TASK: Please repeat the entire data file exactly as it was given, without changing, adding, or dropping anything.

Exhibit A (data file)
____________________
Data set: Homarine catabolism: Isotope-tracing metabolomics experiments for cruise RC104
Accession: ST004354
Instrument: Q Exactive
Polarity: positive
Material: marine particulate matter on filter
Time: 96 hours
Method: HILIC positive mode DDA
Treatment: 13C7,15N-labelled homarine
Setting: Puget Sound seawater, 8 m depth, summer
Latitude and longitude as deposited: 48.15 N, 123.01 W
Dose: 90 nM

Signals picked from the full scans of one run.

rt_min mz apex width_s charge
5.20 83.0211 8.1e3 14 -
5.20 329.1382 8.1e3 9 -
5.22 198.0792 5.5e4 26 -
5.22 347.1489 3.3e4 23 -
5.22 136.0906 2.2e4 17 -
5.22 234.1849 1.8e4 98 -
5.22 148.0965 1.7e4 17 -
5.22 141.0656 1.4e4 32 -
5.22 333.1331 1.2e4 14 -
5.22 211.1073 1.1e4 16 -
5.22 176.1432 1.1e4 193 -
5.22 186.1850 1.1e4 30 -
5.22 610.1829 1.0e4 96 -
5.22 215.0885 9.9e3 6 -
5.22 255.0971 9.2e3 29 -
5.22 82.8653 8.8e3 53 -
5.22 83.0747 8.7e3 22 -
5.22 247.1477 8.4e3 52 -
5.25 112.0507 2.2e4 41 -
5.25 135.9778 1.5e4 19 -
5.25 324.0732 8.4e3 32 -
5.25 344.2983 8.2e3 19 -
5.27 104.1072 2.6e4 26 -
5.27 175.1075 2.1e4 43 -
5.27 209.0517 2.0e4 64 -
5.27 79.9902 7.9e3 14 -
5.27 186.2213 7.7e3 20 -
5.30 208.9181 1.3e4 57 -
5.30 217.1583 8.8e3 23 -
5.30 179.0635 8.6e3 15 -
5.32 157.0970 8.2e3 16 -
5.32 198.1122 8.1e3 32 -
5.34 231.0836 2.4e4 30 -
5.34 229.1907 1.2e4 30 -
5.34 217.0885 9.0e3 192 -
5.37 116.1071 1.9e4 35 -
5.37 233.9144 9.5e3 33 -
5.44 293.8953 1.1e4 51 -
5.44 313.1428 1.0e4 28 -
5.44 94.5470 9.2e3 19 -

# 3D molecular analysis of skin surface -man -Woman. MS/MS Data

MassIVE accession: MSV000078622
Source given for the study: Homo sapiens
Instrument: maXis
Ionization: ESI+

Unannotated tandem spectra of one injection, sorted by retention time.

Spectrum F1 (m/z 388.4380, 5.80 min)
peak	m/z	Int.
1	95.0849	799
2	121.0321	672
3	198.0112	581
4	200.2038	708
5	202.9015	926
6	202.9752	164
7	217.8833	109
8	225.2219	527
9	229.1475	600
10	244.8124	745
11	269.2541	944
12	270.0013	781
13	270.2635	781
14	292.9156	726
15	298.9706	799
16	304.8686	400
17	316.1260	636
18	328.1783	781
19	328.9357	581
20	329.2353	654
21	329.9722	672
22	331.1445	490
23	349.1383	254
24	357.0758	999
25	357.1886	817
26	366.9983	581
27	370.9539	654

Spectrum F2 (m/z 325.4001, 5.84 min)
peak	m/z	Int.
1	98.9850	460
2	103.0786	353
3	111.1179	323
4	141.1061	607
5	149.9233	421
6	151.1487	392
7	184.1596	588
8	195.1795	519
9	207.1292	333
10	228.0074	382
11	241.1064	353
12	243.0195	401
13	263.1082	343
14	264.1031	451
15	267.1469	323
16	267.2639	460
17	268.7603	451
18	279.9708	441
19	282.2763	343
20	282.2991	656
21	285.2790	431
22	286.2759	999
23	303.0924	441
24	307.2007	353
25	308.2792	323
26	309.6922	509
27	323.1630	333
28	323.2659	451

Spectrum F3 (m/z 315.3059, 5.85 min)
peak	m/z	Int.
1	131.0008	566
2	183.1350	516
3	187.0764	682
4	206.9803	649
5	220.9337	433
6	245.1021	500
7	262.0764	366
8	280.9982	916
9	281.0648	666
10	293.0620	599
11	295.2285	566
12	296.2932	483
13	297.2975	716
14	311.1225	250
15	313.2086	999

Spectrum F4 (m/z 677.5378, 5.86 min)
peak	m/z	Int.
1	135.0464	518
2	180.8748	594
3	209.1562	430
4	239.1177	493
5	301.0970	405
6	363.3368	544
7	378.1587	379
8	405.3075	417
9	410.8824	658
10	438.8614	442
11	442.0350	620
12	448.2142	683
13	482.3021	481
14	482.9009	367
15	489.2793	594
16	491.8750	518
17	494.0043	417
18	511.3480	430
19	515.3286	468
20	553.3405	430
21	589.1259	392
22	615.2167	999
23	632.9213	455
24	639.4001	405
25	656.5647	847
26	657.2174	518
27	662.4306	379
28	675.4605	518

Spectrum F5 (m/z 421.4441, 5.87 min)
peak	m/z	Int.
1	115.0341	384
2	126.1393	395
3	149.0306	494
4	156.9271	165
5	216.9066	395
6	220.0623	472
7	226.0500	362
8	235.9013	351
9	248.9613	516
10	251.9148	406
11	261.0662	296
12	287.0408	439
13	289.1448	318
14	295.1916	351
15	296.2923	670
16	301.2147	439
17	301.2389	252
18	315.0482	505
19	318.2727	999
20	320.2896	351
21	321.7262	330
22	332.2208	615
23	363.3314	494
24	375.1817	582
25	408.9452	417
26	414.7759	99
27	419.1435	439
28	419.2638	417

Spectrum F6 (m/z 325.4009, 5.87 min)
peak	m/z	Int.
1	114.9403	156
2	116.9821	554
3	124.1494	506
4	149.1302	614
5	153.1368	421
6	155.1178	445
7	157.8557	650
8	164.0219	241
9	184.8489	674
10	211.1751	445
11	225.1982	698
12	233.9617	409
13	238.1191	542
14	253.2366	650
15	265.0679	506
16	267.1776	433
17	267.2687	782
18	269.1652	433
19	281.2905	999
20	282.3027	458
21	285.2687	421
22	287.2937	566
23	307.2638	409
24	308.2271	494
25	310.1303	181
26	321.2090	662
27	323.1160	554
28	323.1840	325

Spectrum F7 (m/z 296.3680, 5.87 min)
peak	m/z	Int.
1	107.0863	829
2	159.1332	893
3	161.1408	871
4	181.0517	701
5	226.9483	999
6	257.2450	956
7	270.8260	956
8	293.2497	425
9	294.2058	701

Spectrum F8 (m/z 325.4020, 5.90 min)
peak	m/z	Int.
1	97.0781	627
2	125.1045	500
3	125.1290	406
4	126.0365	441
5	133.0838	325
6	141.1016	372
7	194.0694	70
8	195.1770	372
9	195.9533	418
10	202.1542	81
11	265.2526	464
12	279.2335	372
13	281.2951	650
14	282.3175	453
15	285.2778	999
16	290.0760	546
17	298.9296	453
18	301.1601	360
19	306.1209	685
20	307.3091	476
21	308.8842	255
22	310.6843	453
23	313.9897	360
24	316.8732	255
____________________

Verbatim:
Data set: Homarine catabolism: Isotope-tracing metabolomics experiments for cruise RC104
Accession: ST004354
Instrument: Q Exactive
Polarity: positive
Material: marine particulate matter on filter
Time: 96 hours
Method: HILIC positive mode DDA
Treatment: 13C7,15N-labelled homarine
Setting: Puget Sound seawater, 8 m depth, summer
Latitude and longitude as deposited: 48.15 N, 123.01 W
Dose: 90 nM

Signals picked from the full scans of one run.

rt_min mz apex width_s charge
5.20 83.0211 8.1e3 14 -
5.20 329.1382 8.1e3 9 -
5.22 198.0792 5.5e4 26 -
5.22 347.1489 3.3e4 23 -
5.22 136.0906 2.2e4 17 -
5.22 234.1849 1.8e4 98 -
5.22 148.0965 1.7e4 17 -
5.22 141.0656 1.4e4 32 -
5.22 333.1331 1.2e4 14 -
5.22 211.1073 1.1e4 16 -
5.22 176.1432 1.1e4 193 -
5.22 186.1850 1.1e4 30 -
5.22 610.1829 1.0e4 96 -
5.22 215.0885 9.9e3 6 -
5.22 255.0971 9.2e3 29 -
5.22 82.8653 8.8e3 53 -
5.22 83.0747 8.7e3 22 -
5.22 247.1477 8.4e3 52 -
5.25 112.0507 2.2e4 41 -
5.25 135.9778 1.5e4 19 -
5.25 324.0732 8.4e3 32 -
5.25 344.2983 8.2e3 19 -
5.27 104.1072 2.6e4 26 -
5.27 175.1075 2.1e4 43 -
5.27 209.0517 2.0e4 64 -
5.27 79.9902 7.9e3 14 -
5.27 186.2213 7.7e3 20 -
5.30 208.9181 1.3e4 57 -
5.30 217.1583 8.8e3 23 -
5.30 179.0635 8.6e3 15 -
5.32 157.0970 8.2e3 16 -
5.32 198.1122 8.1e3 32 -
5.34 231.0836 2.4e4 30 -
5.34 229.1907 1.2e4 30 -
5.34 217.0885 9.0e3 192 -
5.37 116.1071 1.9e4 35 -
5.37 233.9144 9.5e3 33 -
5.44 293.8953 1.1e4 51 -
5.44 313.1428 1.0e4 28 -
5.44 94.5470 9.2e3 19 -

# 3D molecular analysis of skin surface -man -Woman. MS/MS Data

MassIVE accession: MSV000078622
Source given for the study: Homo sapiens
Instrument: maXis
Ionization: ESI+

Unannotated tandem spectra of one injection, sorted by retention time.

Spectrum F1 (m/z 388.4380, 5.80 min)
peak	m/z	Int.
1	95.0849	799
2	121.0321	672
3	198.0112	581
4	200.2038	708
5	202.9015	926
6	202.9752	164
7	217.8833	109
8	225.2219	527
9	229.1475	600
10	244.8124	745
11	269.2541	944
12	270.0013	781
13	270.2635	781
14	292.9156	726
15	298.9706	799
16	304.8686	400
17	316.1260	636
18	328.1783	781
19	328.9357	581
20	329.2353	654
21	329.9722	672
22	331.1445	490
23	349.1383	254
24	357.0758	999
25	357.1886	817
26	366.9983	581
27	370.9539	654

Spectrum F2 (m/z 325.4001, 5.84 min)
peak	m/z	Int.
1	98.9850	460
2	103.0786	353
3	111.1179	323
4	141.1061	607
5	149.9233	421
6	151.1487	392
7	184.1596	588
8	195.1795	519
9	207.1292	333
10	228.0074	382
11	241.1064	353
12	243.0195	401
13	263.1082	343
14	264.1031	451
15	267.1469	323
16	267.2639	460
17	268.7603	451
18	279.9708	441
19	282.2763	343
20	282.2991	656
21	285.2790	431
22	286.2759	999
23	303.0924	441
24	307.2007	353
25	308.2792	323
26	309.6922	509
27	323.1630	333
28	323.2659	451

Spectrum F3 (m/z 315.3059, 5.85 min)
peak	m/z	Int.
1	131.0008	566
2	183.1350	516
3	187.0764	682
4	206.9803	649
5	220.9337	433
6	245.1021	500
7	262.0764	366
8	280.9982	916
9	281.0648	666
10	293.0620	599
11	295.2285	566
12	296.2932	483
13	297.2975	716
14	311.1225	250
15	313.2086	999

Spectrum F4 (m/z 677.5378, 5.86 min)
peak	m/z	Int.
1	135.0464	518
2	180.8748	594
3	209.1562	430
4	239.1177	493
5	301.0970	405
6	363.3368	544
7	378.1587	379
8	405.3075	417
9	410.8824	658
10	438.8614	442
11	442.0350	620
12	448.2142	683
13	482.3021	481
14	482.9009	367
15	489.2793	594
16	491.8750	518
17	494.0043	417
18	511.3480	430
19	515.3286	468
20	553.3405	430
21	589.1259	392
22	615.2167	999
23	632.9213	455
24	639.4001	405
25	656.5647	847
26	657.2174	518
27	662.4306	379
28	675.4605	518

Spectrum F5 (m/z 421.4441, 5.87 min)
peak	m/z	Int.
1	115.0341	384
2	126.1393	395
3	149.0306	494
4	156.9271	165
5	216.9066	395
6	220.0623	472
7	226.0500	362
8	235.9013	351
9	248.9613	516
10	251.9148	406
11	261.0662	296
12	287.0408	439
13	289.1448	318
14	295.1916	351
15	296.2923	670
16	301.2147	439
17	301.2389	252
18	315.0482	505
19	318.2727	999
20	320.2896	351
21	321.7262	330
22	332.2208	615
23	363.3314	494
24	375.1817	582
25	408.9452	417
26	414.7759	99
27	419.1435	439
28	419.2638	417

Spectrum F6 (m/z 325.4009, 5.87 min)
peak	m/z	Int.
1	114.9403	156
2	116.9821	554
3	124.1494	506
4	149.1302	614
5	153.1368	421
6	155.1178	445
7	157.8557	650
8	164.0219	241
9	184.8489	674
10	211.1751	445
11	225.1982	698
12	233.9617	409
13	238.1191	542
14	253.2366	650
15	265.0679	506
16	267.1776	433
17	267.2687	782
18	269.1652	433
19	281.2905	999
20	282.3027	458
21	285.2687	421
22	287.2937	566
23	307.2638	409
24	308.2271	494
25	310.1303	181
26	321.2090	662
27	323.1160	554
28	323.1840	325

Spectrum F7 (m/z 296.3680, 5.87 min)
peak	m/z	Int.
1	107.0863	829
2	159.1332	893
3	161.1408	871
4	181.0517	701
5	226.9483	999
6	257.2450	956
7	270.8260	956
8	293.2497	425
9	294.2058	701

Spectrum F8 (m/z 325.4020, 5.90 min)
peak	m/z	Int.
1	97.0781	627
2	125.1045	500
3	125.1290	406
4	126.0365	441
5	133.0838	325
6	141.1016	372
7	194.0694	70
8	195.1770	372
9	195.9533	418
10	202.1542	81
11	265.2526	464
12	279.2335	372
13	281.2951	650
14	282.3175	453
15	285.2778	999
16	290.0760	546
17	298.9296	453
18	301.1601	360
19	306.1209	685
20	307.3091	476
21	308.8842	255
22	310.6843	453
23	313.9897	360
24	316.8732	255